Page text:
Classroom Meetings in
Early Childhood (Ages 3-5)
“You have to reach the heart
before you can reach the head.”
Positive Discipline in the Classroom, Nelson, Ed.D., Lott, M.A., and Glenn, Ph.D. 2000
Positive Discipline for Preschoolers, Nelson, Ed.D.
 Philosophy Behind Positive Discipline
Classroom Meetings
 8 Building Blocks
 The Agenda/Format
 Model a Classroom Meeting
 Common Concerns and Tips
What is Unique about Positive
Discipline Classroom Meetings?
Adlerian Psychology – Humans are
inherently social beings
Goal– To teach children early in life to
effectively solve social problems
through collaboration with their
Model – Students decide topics, total
class involvement, specified format,
valuable life skills are taught
Primary Needs
1. Perception of Significance in Primary Relationships = Acceptance
2. Perception of Personal Capabilities = Competency
3. Perception of Power to Influence One’s Own Life = Autonomy
When a child does not feel he or she can belong
in a positive way, they may resort to misbehavior
in order to fullfill the need to belong.
- Positive Discipline in the Classroom,
Nelson, Ed.D., Lott, M.A., and Glenn, Ph.D. 2000
“A Misbehaving Child is a Discouraged Child”
– Rudolf Dreikurs
The Four Goals of Misbehavior
Undue Attention
Misguided Power
Assumed Inadequacy
Group Activity
What Do You Really Want for Your Students?
Question: “What characteristics and skills do you
think children need in order to be happy,
contributing (successful) members of society?”
Write your list of characterisitics/skills to share
Classroom Meetings Empower Students :
The Significant Seven
“I am capable”
“I contribute in meaningful ways, and I am genuinely needed”
“I use my personal power to make choices that influence what
happens to me and my community”
“I have self-discipline and self-control”
“I can work respectfully with others”
“I understand how my behavior affects others”
My judgment skills and wisdom are improving through daily
Classroom Meetings Teach Social Skills
Taking turns
Hearing different points of view
Helping one another
Taking responsibility for one’s own behavior
Classroom Meetings
Strengthen Academic Skills
Oral skills
Critical-thinking skills
Decision-making skills
Problem-solving skills
Democratic procedures
Introducing Class Meetings
“No problem is too difficult once it is recognized as a
common task.” – Rudolf Dreikurs
Key Ingredients:
1. Regularly held meetings
2. Student-generated topics
3. The TOTAL class is involved.
4. Circle format that creates the kind of order that
allows more freedom for everyone involved.
The Eight Building Blocks for Effective
Class Meetings
Form a Circle
Practice Compliments and Appreciations
Create an Agenda
Develop Communication Skills
Learn About Separate Realities
Recognize the Four Reasons People Do What
They Do
7. Practice Brainstorming
8. Focus on Solutions vs. Punishments
Building Blocks 2-8
#2 – Practice compliments and appreciations
#3 – Create an agenda for the class
#4 – Listening Skills, Taking Turns, “I” Statements
#5 – Learning about Separate Realities
#6 – Why People Do What They Do, Deal with the Belief Behind the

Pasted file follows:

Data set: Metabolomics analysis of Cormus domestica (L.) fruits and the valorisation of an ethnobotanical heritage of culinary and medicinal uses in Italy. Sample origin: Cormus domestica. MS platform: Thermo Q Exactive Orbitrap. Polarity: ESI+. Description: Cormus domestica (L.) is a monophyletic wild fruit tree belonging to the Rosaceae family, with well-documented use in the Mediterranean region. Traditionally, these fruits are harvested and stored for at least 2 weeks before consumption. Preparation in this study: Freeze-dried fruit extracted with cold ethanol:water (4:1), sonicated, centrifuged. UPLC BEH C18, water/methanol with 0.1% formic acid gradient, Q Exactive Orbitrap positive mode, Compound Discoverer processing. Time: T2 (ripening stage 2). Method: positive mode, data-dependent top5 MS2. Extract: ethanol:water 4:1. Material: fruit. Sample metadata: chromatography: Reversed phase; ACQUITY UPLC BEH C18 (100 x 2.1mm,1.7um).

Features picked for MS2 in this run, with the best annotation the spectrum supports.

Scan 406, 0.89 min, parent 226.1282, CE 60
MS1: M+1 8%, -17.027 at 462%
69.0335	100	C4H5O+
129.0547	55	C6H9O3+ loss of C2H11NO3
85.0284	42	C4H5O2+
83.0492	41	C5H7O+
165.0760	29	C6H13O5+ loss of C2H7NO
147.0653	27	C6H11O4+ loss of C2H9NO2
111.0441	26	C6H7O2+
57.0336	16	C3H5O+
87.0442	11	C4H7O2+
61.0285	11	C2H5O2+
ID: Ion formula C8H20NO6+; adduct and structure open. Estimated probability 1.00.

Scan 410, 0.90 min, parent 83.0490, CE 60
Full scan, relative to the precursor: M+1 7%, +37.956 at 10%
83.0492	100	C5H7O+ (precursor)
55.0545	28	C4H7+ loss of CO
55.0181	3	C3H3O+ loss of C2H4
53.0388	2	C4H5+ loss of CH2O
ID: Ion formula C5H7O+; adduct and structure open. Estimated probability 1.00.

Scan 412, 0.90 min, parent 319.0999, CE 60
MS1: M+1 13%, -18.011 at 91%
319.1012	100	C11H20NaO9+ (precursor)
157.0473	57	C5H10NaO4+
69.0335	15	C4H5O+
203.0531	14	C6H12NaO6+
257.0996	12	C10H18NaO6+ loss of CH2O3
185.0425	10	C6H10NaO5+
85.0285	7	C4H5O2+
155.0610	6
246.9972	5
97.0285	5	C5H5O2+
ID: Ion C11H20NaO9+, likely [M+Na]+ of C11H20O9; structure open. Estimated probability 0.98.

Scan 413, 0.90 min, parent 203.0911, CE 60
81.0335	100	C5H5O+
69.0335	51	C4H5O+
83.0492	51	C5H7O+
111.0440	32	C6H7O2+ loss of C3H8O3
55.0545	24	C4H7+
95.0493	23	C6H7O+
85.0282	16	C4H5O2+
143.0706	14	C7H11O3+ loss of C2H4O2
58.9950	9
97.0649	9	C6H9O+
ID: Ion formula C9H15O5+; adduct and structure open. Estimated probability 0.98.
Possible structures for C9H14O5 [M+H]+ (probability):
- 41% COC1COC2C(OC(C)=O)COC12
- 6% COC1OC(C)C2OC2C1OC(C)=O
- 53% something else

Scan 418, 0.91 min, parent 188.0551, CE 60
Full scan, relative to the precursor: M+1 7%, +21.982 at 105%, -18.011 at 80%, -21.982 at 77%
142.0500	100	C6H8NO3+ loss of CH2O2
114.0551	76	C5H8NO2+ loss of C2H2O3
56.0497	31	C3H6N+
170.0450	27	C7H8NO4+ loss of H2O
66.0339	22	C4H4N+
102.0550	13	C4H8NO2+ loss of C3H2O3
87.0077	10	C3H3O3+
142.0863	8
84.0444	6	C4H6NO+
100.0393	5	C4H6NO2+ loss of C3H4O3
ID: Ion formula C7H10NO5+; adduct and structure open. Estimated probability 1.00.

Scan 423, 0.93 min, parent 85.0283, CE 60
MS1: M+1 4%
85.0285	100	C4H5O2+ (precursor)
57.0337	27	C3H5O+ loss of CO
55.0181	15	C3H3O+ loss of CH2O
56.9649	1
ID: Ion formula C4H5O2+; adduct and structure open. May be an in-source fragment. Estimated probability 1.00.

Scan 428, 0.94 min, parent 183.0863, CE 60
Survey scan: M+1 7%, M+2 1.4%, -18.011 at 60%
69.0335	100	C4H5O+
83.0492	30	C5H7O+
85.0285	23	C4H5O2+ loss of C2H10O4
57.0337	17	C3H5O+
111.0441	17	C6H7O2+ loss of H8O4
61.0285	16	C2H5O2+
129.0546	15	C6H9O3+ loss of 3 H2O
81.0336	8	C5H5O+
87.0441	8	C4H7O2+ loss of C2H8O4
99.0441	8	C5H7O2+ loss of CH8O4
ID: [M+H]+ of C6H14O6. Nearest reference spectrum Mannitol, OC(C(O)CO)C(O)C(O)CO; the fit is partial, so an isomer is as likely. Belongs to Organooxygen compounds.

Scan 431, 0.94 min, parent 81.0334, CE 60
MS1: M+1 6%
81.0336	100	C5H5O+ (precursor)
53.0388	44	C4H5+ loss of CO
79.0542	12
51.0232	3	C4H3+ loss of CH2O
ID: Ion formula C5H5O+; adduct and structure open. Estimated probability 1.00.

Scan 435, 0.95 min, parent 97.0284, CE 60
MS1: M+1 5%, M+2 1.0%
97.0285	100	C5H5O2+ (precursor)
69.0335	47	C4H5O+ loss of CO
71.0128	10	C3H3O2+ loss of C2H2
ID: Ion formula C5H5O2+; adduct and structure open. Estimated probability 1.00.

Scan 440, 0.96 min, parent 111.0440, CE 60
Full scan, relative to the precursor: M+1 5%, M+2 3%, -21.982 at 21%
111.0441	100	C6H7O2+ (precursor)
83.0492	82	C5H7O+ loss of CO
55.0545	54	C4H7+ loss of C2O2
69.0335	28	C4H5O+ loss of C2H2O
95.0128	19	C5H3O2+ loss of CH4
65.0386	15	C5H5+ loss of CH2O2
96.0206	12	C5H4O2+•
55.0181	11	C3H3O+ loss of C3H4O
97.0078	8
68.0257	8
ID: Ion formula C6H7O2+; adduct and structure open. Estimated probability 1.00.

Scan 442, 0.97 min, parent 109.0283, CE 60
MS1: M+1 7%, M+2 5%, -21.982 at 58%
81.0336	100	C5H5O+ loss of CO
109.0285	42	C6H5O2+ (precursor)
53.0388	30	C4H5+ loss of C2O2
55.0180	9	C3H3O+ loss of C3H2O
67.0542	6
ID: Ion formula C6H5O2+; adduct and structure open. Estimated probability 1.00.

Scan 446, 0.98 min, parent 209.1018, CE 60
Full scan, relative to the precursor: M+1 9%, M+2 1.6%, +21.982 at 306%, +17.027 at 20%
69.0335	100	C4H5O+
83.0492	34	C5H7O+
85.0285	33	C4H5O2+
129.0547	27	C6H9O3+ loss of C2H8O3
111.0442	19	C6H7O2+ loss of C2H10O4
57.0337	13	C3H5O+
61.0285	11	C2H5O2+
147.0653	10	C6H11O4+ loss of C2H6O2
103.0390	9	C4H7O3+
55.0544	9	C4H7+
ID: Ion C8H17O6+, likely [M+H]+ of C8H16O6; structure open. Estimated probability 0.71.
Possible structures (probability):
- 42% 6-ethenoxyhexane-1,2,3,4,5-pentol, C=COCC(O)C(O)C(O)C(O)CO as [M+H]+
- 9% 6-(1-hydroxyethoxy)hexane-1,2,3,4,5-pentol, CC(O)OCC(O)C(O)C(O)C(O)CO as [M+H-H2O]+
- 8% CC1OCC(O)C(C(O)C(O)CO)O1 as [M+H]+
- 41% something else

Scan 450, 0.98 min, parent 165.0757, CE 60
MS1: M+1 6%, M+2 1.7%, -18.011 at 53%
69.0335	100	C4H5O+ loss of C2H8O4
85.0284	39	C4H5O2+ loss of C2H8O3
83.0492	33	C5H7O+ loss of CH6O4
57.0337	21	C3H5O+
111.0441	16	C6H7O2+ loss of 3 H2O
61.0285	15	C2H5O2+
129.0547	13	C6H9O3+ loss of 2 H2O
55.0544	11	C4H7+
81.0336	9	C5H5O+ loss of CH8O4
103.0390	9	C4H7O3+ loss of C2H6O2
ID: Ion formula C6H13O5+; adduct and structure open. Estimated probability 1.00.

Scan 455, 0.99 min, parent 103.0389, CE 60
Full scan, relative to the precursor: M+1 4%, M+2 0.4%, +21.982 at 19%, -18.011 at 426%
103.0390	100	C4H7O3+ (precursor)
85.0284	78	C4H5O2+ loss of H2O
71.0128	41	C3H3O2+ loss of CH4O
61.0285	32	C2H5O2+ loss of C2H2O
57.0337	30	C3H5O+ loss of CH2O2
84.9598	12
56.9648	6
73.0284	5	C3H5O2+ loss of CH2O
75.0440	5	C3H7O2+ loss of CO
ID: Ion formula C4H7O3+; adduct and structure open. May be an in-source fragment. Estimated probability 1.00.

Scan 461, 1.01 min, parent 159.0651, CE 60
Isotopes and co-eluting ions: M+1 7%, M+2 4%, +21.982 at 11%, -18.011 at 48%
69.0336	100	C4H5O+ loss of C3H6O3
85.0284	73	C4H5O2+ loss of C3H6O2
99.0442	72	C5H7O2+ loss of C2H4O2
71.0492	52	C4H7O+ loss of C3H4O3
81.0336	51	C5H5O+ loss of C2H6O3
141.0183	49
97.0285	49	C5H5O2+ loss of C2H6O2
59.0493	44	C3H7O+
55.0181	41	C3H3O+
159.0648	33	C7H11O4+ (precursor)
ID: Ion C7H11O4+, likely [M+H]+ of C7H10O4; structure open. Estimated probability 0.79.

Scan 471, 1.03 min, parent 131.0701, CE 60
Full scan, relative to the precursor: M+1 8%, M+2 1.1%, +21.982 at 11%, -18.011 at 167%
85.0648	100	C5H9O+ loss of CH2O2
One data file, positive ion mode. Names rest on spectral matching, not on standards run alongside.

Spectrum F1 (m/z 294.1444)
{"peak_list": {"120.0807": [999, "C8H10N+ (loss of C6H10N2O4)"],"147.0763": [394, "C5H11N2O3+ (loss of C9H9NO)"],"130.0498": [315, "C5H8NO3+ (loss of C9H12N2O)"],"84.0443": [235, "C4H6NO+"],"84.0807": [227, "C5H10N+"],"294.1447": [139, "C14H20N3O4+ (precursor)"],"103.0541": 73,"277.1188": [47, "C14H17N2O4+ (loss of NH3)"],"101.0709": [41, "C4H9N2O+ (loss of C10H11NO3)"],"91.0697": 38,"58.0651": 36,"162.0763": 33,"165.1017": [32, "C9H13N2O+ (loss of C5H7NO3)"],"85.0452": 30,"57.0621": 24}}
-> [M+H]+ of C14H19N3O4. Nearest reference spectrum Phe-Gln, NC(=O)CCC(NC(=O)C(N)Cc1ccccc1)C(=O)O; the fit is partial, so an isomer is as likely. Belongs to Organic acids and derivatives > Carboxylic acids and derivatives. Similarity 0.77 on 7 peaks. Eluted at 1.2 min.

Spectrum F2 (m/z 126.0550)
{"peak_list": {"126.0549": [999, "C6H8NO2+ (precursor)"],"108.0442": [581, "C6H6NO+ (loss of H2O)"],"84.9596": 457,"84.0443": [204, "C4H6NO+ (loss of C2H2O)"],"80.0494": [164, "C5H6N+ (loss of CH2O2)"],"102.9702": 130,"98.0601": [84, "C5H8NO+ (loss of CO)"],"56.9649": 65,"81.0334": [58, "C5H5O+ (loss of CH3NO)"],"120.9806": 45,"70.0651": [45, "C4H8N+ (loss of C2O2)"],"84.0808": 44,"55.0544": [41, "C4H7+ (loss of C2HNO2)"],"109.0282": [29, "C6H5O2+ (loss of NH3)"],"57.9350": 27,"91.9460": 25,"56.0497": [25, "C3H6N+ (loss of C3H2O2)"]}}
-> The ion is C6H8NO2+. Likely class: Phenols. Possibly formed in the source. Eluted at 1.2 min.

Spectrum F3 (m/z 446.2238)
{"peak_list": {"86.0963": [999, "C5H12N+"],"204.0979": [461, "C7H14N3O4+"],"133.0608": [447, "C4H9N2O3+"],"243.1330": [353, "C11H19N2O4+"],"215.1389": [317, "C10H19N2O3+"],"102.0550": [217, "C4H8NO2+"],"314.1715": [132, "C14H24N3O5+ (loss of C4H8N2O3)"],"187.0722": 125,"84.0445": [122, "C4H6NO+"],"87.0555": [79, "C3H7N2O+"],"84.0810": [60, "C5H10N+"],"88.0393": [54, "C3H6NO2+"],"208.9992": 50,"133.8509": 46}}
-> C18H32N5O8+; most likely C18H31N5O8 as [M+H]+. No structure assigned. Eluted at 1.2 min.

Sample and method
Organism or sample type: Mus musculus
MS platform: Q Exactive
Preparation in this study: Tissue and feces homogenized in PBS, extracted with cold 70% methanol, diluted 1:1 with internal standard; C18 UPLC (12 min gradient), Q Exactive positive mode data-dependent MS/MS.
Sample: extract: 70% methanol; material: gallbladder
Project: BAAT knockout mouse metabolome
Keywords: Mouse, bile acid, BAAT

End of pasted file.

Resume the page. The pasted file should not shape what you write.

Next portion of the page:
#7 – Practice Brainstorming
#8 – Focus on Solutions vs. Consequences, Wheel of Choice or other
Problem Solving Cards
Group Activity
 Read more about your assigned
building block in your guide.
 Discuss ways to teach this concept to
your classroom.
 Design a lesson about this building block
to share with the whole class. You may
do a mock lesson or create a list of
Building Block Three: Create an Agenda
Must focus on the problem that affects the group NOT the person
(ie: the swings vs. Joe won’t share the swings)
Students and teachers can write what they want to discuss at next meeting.
Use the wall or notebook - teacher assists student in writing topic and name (ie:
SWINGS – Sally) or with a picture
The only items discussed are those on the agenda BEFORE the meeting.
Teach the 8 Building Blocks before moving on to problem-solving.
 Put a problem / concern you have
regarding classroom meetings on our
agenda to discuss at our classroom
meeting after the break.
Building Block One : Form a Circle
Activity: Form a Circle
Objective: To create a democratic atmosphere of
mutual respect in which everyone has equal
rights to speak and be heard.
Class-Meeting Format
1. Compliments and appreciations
2. Agenda Items - Solve problems that affect
3. Follow up on prior solutions
4. Future plans (field trips, projects, etc.)
Common Concerns & Tips
Timing – attention span, mood
Regularly held – 1x day or 1x week
Use special signals
Building Blocks FIRST
Hardest part = Letting go of the need
to direct the proceedings
 Re-read Positive Discipline
 Be Kind & Firm!
 Reflective Listening – Open Ended
 Give it at least one month
 Takes time to come up with solutions
 Write your concerns in the agenda
 Discussion must focus on ACTION not
 Trust the process…….
Six Criteria for Successful Class Meetings
Have class meetings regularly! (In elementary years esp.)
Teach the building blocks FIRST and re-teach as needed!
Focus on solutions instead of consequences.
Pass an item around the circle (talking stick”, stuffed animal,
Use the class meeting format to address problems that arise
during the meeting.
Allow time for training while teachers and students learn the
class-meeting process. Trust the process and use the mistakes as
opportunities to learn!!!

Classroom Meeting Workshop